FTW pick: SA becomes world's biggest grapefruit exporter

As southern African citrus exports hit record highs, industry leaders have raised concern about “disappointing” returns.

According to John Edmonds, information manager for the Citrus Growers’ Association (CGA), total packed volume at the end of week 45 was just over 135 million 15-kilo cartons, surpassing last year’s 123 million.

“Our latest prediction is that we will end the season with 135.2 million cartons,” he said. “This is against an original estimate of 131.7 million.” Edmonds said record exports had been seen across the board with South Africa becoming the world’s biggest grapefruit exporter. The current tally for grapefruit is 16.5million 17kg cartons.

It’s considered a risky crop with low margins which is why many growers around the world have opted to pull out of the sector, but South African farmers have stuck with it – a move that has paid off as they are now a dominant force in the market. The same is true of oranges. Edmonds said whilst Northern Europe remained the biggest market for grapefruit, with some 70 000 tons exported to this region in 2018, massive growth had been seen in China with around 50 000 cartons of grapefruit going to that country.

South Africa also saw a record Valencia crop this year with 54 million cartons packed compared to the 53.8 million in 2017.

“The orange season was marked by a slow start due to significantly higher volumes of Egyptian oranges lingering longer in the market,” said Edmonds.

It was a phenomenon that was expected to become a permanent feature in the orange exporting landscape and South African producers would have to learn to contend with this going forward, he added. Navel packing volumes in 2018 were just over 26.6 million cartons – a 26% increase on last year’s 21.1 million cartons, recovering from the Eastern Cape’s disastrous 2017 season. Europe and the Middle East remained the top destinations for oranges, receiving 26% each of the export volume.

Edmonds said lemon exports from the southern hemisphere countries had grown about 6% from around 620 500 tons last year to just under 660 000 tons at the last count. Soft citrus also performed well with exports of around 16.1 million cartons this year, up 26% on last year.

“The UK (28%) and Europe (25%) in 2018 together take over half of South Africa’s export of soft citrus,” said Edmonds. “The UK took 4.4 million cartons in 2018 compared to four million cartons by week 39 last year, up 11%. Europe took almost four million cartons in 2018 compared to 3.36 million cartons by week 39 last year, up almost 18%.”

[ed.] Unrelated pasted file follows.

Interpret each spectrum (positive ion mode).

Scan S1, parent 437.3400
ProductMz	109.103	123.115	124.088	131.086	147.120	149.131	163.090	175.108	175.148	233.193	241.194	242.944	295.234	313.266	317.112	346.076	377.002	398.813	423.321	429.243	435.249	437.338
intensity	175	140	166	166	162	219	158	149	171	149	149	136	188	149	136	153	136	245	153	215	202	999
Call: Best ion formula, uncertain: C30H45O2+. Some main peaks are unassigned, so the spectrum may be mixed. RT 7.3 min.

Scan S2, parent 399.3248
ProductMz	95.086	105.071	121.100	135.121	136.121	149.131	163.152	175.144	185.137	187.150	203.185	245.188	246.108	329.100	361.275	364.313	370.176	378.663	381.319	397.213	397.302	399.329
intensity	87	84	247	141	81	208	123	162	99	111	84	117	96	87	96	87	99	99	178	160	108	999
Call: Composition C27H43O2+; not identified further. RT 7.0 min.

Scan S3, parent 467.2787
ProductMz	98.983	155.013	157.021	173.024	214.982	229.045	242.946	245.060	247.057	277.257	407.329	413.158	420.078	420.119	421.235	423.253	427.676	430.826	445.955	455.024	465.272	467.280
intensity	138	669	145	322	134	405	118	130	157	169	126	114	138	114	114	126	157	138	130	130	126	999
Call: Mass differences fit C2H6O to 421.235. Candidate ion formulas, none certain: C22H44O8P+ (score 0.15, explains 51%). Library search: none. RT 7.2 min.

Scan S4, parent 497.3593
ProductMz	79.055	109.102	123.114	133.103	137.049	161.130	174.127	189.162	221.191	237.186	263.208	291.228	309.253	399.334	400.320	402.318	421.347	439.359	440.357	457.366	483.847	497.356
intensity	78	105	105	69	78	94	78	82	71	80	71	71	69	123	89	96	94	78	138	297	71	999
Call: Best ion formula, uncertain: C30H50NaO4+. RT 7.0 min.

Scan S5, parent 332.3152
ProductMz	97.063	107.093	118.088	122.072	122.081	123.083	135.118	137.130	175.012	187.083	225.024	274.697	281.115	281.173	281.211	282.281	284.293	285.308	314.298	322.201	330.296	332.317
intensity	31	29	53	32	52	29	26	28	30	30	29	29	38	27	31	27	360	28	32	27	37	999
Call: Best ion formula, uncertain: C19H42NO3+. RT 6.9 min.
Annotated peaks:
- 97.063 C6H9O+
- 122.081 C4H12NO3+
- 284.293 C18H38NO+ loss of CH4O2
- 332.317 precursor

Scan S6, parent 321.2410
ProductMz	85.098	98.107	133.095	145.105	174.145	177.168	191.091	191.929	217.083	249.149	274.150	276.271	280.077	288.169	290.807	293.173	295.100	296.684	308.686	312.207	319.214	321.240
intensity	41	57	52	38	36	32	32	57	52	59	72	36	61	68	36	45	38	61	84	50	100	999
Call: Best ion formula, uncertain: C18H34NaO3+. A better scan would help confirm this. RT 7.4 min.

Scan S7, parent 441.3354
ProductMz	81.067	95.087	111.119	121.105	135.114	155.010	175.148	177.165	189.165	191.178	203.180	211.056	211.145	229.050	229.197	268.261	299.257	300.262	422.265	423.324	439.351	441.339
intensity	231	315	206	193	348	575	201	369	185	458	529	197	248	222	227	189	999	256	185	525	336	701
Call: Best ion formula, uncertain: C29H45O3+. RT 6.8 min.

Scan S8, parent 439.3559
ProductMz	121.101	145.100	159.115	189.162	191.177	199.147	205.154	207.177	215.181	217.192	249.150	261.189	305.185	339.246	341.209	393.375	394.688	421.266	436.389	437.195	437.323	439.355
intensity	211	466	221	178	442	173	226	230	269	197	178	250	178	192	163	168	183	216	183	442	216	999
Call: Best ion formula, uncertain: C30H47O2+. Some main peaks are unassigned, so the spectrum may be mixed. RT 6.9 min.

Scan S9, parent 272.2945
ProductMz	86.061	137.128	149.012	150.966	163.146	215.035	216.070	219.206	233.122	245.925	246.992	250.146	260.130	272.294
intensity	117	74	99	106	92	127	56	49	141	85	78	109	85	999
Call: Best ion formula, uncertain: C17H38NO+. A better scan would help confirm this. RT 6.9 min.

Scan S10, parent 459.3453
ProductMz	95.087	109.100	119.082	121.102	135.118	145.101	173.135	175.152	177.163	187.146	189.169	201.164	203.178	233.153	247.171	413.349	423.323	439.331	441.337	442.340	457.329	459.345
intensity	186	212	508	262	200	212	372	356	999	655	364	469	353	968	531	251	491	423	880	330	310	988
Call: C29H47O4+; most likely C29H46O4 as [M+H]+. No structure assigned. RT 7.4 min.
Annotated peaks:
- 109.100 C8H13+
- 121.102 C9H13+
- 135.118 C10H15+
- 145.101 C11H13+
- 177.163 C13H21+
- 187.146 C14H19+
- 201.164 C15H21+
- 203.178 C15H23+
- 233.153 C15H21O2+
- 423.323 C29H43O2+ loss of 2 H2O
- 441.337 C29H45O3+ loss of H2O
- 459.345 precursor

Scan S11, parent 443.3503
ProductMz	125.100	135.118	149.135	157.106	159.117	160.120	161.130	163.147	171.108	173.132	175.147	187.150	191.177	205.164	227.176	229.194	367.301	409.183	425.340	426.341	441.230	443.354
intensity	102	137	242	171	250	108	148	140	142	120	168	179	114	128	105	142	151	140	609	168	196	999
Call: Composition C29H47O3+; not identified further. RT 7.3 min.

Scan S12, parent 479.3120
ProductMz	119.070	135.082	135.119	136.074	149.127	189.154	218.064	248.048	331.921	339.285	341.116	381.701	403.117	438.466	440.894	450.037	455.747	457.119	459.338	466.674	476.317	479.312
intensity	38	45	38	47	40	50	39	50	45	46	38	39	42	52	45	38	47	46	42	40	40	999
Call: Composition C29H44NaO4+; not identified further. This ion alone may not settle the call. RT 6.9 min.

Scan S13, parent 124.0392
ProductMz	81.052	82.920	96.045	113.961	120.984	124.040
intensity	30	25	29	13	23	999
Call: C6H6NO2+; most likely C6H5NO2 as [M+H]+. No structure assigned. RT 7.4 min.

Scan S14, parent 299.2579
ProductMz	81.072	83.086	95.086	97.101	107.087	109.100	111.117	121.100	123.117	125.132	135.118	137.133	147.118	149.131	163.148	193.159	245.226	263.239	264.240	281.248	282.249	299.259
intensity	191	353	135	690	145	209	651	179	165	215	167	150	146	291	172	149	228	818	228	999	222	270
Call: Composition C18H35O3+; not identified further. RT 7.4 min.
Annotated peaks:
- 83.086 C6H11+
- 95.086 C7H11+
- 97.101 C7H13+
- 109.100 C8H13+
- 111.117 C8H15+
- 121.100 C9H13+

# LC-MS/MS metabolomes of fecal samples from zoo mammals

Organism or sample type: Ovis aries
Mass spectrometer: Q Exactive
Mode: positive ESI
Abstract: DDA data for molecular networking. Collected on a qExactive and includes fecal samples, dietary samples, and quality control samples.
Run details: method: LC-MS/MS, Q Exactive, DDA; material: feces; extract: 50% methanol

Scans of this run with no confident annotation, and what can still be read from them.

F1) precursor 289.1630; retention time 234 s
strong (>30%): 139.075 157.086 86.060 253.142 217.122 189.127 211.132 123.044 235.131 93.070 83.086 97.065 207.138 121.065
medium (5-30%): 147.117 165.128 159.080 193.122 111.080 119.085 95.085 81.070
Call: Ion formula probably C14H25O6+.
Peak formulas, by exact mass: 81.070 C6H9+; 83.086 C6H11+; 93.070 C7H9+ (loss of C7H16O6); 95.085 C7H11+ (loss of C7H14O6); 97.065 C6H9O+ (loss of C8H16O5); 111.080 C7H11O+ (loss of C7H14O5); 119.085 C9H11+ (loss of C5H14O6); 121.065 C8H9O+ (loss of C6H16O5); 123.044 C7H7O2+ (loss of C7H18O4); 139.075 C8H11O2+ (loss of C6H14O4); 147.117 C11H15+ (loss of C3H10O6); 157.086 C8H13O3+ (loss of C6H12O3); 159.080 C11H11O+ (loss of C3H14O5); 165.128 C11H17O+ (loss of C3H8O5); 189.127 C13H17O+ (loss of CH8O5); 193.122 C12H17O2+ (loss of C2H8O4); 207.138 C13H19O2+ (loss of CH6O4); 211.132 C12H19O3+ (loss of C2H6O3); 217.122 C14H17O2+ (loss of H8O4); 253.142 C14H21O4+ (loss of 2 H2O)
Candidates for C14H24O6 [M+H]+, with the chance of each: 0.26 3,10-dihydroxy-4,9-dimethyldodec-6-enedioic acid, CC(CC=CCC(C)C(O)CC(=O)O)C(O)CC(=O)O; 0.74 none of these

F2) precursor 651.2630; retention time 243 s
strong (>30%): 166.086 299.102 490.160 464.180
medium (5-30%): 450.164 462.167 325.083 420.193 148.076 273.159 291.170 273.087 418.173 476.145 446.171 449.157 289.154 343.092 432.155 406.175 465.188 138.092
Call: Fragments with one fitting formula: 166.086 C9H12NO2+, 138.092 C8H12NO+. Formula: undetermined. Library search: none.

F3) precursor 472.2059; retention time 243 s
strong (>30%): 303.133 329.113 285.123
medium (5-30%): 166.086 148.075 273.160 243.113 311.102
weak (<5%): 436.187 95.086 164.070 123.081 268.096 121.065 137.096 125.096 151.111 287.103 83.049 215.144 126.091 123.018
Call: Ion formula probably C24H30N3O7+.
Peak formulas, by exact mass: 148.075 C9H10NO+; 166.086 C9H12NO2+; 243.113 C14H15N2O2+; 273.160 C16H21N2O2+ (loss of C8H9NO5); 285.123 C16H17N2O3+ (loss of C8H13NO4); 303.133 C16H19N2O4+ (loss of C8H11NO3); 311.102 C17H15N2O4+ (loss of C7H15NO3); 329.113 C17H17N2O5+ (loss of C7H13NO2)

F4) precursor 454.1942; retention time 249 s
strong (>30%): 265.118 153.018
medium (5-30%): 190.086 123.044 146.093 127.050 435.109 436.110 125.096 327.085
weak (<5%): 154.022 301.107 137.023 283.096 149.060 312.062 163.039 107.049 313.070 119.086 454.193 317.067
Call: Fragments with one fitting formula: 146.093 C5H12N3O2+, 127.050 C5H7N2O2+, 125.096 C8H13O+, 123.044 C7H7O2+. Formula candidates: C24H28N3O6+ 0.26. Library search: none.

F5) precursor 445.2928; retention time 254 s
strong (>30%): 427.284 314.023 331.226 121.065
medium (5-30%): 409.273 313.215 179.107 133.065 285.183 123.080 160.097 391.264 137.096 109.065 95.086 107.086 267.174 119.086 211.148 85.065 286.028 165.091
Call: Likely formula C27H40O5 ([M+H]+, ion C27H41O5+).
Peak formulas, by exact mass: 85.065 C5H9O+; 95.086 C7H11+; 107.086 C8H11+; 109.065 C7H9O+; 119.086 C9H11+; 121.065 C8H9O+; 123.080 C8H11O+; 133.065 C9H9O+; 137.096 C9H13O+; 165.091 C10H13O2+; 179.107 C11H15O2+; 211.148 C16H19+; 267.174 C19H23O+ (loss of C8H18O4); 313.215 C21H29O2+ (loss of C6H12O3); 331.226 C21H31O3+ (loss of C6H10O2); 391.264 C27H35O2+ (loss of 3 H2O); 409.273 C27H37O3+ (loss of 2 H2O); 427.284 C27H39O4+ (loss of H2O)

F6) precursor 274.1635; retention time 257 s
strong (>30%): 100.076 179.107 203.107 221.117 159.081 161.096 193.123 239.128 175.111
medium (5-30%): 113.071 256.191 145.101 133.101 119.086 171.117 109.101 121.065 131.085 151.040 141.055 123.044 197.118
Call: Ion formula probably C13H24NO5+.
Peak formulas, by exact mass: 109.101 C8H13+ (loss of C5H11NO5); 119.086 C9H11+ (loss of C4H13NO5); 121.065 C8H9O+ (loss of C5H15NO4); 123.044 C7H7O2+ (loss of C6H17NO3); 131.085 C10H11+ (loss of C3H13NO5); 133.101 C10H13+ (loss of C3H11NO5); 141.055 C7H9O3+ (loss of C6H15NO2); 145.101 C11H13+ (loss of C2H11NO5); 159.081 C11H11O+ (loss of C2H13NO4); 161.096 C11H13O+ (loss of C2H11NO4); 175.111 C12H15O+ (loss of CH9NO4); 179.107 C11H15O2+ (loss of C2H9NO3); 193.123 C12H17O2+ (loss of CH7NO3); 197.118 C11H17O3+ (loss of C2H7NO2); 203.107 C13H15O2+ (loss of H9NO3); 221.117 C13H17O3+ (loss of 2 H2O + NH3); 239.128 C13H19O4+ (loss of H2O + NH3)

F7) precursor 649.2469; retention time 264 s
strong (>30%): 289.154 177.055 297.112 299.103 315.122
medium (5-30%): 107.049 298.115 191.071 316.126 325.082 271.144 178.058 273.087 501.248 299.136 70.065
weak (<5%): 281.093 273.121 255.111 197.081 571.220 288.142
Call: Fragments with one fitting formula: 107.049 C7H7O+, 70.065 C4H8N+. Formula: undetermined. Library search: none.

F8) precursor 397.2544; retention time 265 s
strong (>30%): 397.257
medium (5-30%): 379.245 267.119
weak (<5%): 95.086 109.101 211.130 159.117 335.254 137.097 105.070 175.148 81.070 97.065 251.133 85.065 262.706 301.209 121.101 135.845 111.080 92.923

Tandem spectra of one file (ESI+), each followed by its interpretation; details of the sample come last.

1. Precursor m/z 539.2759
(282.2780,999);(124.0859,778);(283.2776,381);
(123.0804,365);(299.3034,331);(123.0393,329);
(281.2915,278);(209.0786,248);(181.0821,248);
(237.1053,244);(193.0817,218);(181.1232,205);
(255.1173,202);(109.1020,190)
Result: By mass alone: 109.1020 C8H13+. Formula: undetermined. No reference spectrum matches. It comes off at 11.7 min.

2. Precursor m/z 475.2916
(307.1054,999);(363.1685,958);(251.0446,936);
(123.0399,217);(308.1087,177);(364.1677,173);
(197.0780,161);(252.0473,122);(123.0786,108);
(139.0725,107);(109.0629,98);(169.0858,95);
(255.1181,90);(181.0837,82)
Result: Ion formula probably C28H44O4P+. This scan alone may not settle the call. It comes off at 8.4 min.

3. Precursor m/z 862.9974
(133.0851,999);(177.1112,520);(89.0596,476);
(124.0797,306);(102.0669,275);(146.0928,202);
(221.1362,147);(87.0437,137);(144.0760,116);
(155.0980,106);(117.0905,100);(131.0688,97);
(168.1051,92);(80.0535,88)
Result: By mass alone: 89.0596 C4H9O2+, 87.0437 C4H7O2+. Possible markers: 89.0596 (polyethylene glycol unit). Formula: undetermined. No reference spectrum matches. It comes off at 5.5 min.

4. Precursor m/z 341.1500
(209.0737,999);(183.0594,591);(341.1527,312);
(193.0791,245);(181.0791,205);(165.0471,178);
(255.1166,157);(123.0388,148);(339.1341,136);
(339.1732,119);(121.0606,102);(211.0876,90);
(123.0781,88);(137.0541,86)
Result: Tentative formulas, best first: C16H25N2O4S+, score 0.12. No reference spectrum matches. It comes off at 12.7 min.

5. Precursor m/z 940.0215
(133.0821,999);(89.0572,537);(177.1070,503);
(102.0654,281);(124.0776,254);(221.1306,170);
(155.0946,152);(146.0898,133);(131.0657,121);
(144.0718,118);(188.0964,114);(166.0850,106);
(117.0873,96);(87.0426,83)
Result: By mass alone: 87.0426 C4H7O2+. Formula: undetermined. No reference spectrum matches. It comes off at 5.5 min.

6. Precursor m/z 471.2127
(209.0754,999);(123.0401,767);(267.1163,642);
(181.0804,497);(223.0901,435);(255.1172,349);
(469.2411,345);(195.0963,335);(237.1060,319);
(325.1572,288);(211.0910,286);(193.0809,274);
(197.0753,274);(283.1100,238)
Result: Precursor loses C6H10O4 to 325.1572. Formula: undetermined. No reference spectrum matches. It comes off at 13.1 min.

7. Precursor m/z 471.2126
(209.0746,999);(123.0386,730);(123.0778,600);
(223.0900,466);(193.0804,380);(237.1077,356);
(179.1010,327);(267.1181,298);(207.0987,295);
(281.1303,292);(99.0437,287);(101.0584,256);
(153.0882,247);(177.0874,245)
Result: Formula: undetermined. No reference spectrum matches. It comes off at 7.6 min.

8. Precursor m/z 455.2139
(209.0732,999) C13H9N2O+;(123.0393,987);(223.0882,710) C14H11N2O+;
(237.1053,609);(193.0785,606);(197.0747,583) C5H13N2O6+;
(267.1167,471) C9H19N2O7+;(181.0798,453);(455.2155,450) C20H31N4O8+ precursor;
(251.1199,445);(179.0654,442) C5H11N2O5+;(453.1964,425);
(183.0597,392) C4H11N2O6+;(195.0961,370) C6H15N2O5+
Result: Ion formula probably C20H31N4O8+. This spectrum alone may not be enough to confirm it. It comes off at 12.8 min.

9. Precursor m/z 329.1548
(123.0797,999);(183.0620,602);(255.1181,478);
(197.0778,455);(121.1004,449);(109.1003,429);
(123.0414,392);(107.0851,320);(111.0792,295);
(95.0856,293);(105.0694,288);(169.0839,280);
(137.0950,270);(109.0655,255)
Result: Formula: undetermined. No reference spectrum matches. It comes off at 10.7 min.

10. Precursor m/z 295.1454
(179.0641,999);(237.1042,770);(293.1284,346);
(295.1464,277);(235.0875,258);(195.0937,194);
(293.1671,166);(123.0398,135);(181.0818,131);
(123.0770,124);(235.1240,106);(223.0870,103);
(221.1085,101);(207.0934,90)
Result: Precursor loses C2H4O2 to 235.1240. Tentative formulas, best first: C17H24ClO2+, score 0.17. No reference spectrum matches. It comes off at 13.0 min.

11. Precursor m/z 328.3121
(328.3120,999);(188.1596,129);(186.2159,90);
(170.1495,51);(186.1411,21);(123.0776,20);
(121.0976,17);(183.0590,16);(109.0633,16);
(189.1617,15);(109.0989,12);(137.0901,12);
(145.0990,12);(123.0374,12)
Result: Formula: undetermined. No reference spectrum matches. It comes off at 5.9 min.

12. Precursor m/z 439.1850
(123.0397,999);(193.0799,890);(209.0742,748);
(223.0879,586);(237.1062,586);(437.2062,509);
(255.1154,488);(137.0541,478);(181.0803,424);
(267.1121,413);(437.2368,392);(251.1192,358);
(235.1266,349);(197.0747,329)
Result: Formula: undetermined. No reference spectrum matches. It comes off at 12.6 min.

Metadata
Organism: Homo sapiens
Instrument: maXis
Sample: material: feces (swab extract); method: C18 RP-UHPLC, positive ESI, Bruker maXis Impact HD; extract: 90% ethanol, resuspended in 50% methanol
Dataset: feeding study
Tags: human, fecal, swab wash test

According to Justin Chadwick, CGA CEO, the record crop did put pressure on the markets to perform. “Although we do not have the figures on what returns growers achieved, the talk is that returns in many markets were disappointing,” he told FTW.

“The other challenge was in getting the record crop to and through the ports. The volume of fruit requiring long haulage has increased. Coupled with this is the fact that delivery to the port is over a 4 to 6-week peak period, resulting in big demand for trucks. When the product gets to the port the infrastructure in the port precinct (especially Durban) is constrained.”

He said cold store facilities became blocked out and inspectors to inspect the fruit could not always keep up with demand. “Also, the new requirements in the EU with False Codling Moth were a real challenge,” said Chadwick. “Developing, implementing and fine-tuning a new system in a short period of time is difficult – and many lessons were learnt. Fortunately, growers, government and other role-players performed admirably well, with limited phytosanitary interceptions in the EU.” Commenting on future challenges, Chadwick said opening new markets was at the top of the list. “Also optimising present market access and retaining markets so that additional demand matches the known increase in supply remains a challenge,” he said.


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